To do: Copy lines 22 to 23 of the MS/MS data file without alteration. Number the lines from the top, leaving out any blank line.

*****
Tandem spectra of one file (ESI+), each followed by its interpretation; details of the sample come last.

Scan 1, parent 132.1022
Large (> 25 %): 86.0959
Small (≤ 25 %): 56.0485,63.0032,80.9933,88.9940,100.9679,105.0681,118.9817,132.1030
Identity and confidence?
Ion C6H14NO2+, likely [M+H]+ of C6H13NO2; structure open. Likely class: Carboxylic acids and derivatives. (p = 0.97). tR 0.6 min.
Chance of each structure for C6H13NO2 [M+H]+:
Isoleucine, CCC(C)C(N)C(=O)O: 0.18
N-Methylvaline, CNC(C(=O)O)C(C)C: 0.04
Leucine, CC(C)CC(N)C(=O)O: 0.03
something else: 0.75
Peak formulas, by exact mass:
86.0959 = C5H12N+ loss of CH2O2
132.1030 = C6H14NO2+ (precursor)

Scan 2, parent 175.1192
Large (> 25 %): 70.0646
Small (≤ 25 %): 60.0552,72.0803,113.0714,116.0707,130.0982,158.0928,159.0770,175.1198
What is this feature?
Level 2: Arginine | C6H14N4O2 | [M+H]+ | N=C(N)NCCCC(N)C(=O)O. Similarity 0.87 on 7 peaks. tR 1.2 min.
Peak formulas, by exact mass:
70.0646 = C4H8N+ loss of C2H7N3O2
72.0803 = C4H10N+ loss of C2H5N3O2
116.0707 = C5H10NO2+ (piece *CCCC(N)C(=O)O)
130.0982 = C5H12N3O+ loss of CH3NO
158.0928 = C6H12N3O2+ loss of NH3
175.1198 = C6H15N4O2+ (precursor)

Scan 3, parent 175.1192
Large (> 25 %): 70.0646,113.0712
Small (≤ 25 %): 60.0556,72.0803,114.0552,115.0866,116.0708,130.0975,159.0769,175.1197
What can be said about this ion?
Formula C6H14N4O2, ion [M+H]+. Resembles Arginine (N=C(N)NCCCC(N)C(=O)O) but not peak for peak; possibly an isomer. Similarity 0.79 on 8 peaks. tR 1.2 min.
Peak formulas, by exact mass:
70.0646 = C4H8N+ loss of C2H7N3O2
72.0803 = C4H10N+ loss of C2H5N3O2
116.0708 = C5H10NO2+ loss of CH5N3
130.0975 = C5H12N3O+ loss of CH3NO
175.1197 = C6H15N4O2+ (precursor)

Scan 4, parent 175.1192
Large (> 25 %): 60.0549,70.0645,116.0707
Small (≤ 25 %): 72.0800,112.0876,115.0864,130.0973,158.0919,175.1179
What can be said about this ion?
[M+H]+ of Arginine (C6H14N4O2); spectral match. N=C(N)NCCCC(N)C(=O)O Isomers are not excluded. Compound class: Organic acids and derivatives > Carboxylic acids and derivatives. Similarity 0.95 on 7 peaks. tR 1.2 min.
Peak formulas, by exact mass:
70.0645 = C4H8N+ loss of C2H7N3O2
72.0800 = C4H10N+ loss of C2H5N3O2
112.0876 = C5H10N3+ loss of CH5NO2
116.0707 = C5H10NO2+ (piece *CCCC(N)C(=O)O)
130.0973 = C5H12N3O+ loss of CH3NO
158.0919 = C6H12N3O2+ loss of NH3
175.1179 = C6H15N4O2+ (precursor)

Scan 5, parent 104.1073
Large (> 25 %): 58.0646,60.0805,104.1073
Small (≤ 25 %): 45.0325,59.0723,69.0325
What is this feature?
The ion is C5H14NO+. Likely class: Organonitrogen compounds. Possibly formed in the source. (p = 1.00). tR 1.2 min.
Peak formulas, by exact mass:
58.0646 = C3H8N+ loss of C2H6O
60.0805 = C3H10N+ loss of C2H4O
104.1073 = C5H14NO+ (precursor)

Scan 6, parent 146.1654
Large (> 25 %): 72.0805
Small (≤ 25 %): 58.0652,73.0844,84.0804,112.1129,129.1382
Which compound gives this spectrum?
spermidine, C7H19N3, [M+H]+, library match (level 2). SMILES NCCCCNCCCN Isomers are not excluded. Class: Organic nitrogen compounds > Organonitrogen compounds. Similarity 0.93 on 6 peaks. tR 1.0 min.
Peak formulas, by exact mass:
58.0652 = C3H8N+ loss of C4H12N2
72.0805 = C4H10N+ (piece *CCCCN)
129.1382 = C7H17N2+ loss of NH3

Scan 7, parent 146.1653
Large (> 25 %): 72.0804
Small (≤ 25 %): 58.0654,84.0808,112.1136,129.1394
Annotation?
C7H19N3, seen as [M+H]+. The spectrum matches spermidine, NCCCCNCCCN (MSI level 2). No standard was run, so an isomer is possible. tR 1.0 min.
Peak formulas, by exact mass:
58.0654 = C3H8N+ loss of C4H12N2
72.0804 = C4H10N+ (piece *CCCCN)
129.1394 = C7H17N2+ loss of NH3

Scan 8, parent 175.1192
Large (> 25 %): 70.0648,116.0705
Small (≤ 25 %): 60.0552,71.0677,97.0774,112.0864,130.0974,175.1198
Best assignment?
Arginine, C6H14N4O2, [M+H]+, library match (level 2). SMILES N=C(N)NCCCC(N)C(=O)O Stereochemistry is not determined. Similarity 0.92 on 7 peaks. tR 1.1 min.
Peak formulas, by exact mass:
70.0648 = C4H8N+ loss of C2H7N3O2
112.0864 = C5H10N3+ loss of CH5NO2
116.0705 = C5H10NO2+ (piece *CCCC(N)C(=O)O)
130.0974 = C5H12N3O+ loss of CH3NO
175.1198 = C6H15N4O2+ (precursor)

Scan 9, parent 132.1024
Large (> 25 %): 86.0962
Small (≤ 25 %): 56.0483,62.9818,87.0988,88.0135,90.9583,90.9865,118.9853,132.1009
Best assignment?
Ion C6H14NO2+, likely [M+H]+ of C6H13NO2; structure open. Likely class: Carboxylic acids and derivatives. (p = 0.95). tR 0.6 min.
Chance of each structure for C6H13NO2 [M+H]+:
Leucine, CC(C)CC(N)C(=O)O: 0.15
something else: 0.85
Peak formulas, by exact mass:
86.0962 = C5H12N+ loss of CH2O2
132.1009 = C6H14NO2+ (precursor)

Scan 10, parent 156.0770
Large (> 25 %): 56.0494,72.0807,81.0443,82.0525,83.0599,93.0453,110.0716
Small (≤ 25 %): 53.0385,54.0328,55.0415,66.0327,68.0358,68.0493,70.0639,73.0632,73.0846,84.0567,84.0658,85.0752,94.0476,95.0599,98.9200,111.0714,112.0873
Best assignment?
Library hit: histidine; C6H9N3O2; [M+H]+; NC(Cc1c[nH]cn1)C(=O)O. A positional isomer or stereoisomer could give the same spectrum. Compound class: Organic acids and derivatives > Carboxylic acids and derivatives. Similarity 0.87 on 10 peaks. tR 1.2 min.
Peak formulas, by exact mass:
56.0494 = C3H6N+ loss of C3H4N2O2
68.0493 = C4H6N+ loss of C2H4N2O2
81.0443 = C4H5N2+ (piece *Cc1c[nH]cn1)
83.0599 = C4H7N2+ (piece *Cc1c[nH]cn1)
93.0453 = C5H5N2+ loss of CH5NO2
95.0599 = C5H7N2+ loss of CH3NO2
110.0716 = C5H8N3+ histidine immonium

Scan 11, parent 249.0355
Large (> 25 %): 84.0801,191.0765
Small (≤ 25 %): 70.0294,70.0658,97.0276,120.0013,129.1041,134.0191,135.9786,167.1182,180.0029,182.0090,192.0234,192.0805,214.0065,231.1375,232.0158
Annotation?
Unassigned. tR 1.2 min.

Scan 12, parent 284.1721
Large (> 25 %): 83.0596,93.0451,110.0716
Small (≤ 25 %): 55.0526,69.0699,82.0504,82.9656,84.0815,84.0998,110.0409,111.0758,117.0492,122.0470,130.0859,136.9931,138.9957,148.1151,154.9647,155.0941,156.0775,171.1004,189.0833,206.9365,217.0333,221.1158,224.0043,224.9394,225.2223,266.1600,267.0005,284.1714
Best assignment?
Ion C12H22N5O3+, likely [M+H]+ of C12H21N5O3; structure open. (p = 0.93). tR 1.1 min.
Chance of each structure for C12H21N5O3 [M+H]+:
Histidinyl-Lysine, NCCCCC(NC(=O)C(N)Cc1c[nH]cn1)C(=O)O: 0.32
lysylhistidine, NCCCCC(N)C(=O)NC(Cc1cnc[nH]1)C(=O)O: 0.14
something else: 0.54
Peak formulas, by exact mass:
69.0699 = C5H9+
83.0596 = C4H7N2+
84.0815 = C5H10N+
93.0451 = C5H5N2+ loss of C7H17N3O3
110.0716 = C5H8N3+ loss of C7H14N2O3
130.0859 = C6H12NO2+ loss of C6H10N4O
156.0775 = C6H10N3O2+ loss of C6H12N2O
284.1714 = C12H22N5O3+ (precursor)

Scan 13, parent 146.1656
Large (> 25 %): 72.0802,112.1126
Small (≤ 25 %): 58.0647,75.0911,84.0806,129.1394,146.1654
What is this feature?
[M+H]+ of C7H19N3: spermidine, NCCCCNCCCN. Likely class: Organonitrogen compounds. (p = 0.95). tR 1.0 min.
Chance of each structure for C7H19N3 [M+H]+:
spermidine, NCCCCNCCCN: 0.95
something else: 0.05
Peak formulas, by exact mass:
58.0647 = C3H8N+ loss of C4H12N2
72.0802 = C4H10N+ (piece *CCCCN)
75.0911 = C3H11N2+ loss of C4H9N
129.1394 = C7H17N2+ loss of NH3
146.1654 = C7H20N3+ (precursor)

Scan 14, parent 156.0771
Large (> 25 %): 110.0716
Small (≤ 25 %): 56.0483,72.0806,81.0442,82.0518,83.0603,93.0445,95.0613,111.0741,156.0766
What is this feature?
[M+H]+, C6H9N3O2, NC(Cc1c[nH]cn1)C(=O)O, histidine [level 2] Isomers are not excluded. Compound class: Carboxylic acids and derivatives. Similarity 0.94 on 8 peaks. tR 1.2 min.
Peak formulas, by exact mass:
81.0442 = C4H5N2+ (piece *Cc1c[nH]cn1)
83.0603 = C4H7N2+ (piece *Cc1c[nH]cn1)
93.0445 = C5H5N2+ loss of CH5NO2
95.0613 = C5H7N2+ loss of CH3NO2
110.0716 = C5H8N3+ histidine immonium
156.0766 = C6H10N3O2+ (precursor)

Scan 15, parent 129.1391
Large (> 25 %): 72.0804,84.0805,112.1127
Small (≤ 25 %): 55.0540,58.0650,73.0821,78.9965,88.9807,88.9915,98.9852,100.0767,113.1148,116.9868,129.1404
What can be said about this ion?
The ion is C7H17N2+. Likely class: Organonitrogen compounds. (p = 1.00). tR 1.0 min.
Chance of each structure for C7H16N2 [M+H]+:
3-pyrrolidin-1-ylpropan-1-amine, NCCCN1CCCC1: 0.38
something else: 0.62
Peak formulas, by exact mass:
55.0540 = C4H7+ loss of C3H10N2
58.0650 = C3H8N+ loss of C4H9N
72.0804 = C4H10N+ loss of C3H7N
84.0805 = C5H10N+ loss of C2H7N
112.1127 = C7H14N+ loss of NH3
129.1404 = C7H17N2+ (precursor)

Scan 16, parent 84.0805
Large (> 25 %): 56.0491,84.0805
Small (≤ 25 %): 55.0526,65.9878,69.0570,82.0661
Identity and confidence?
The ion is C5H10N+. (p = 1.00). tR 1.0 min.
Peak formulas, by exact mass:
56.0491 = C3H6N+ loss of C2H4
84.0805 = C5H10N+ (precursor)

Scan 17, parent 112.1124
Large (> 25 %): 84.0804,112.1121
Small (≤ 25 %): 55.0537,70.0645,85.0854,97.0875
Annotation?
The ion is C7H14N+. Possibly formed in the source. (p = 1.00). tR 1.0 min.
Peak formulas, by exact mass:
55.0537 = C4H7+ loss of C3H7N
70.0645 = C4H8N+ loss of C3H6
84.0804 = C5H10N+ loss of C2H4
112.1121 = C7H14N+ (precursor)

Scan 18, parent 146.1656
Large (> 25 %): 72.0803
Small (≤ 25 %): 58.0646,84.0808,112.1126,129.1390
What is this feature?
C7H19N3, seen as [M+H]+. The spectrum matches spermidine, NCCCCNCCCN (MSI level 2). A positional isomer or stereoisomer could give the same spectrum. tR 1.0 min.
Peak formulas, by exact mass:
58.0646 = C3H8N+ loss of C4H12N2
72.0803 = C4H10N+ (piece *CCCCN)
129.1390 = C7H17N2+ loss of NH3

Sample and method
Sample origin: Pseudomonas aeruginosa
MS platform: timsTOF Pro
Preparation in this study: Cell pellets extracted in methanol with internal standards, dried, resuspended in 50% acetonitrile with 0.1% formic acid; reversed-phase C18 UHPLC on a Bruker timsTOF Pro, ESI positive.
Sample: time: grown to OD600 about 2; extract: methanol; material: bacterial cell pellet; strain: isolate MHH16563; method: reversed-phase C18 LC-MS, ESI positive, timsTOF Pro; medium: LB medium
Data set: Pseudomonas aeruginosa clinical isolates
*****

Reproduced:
72.0803 = C4H10N+ loss of C2H5N3O2
116.0707 = C5H10NO2+ (piece *CCCC(N)C(=O)O)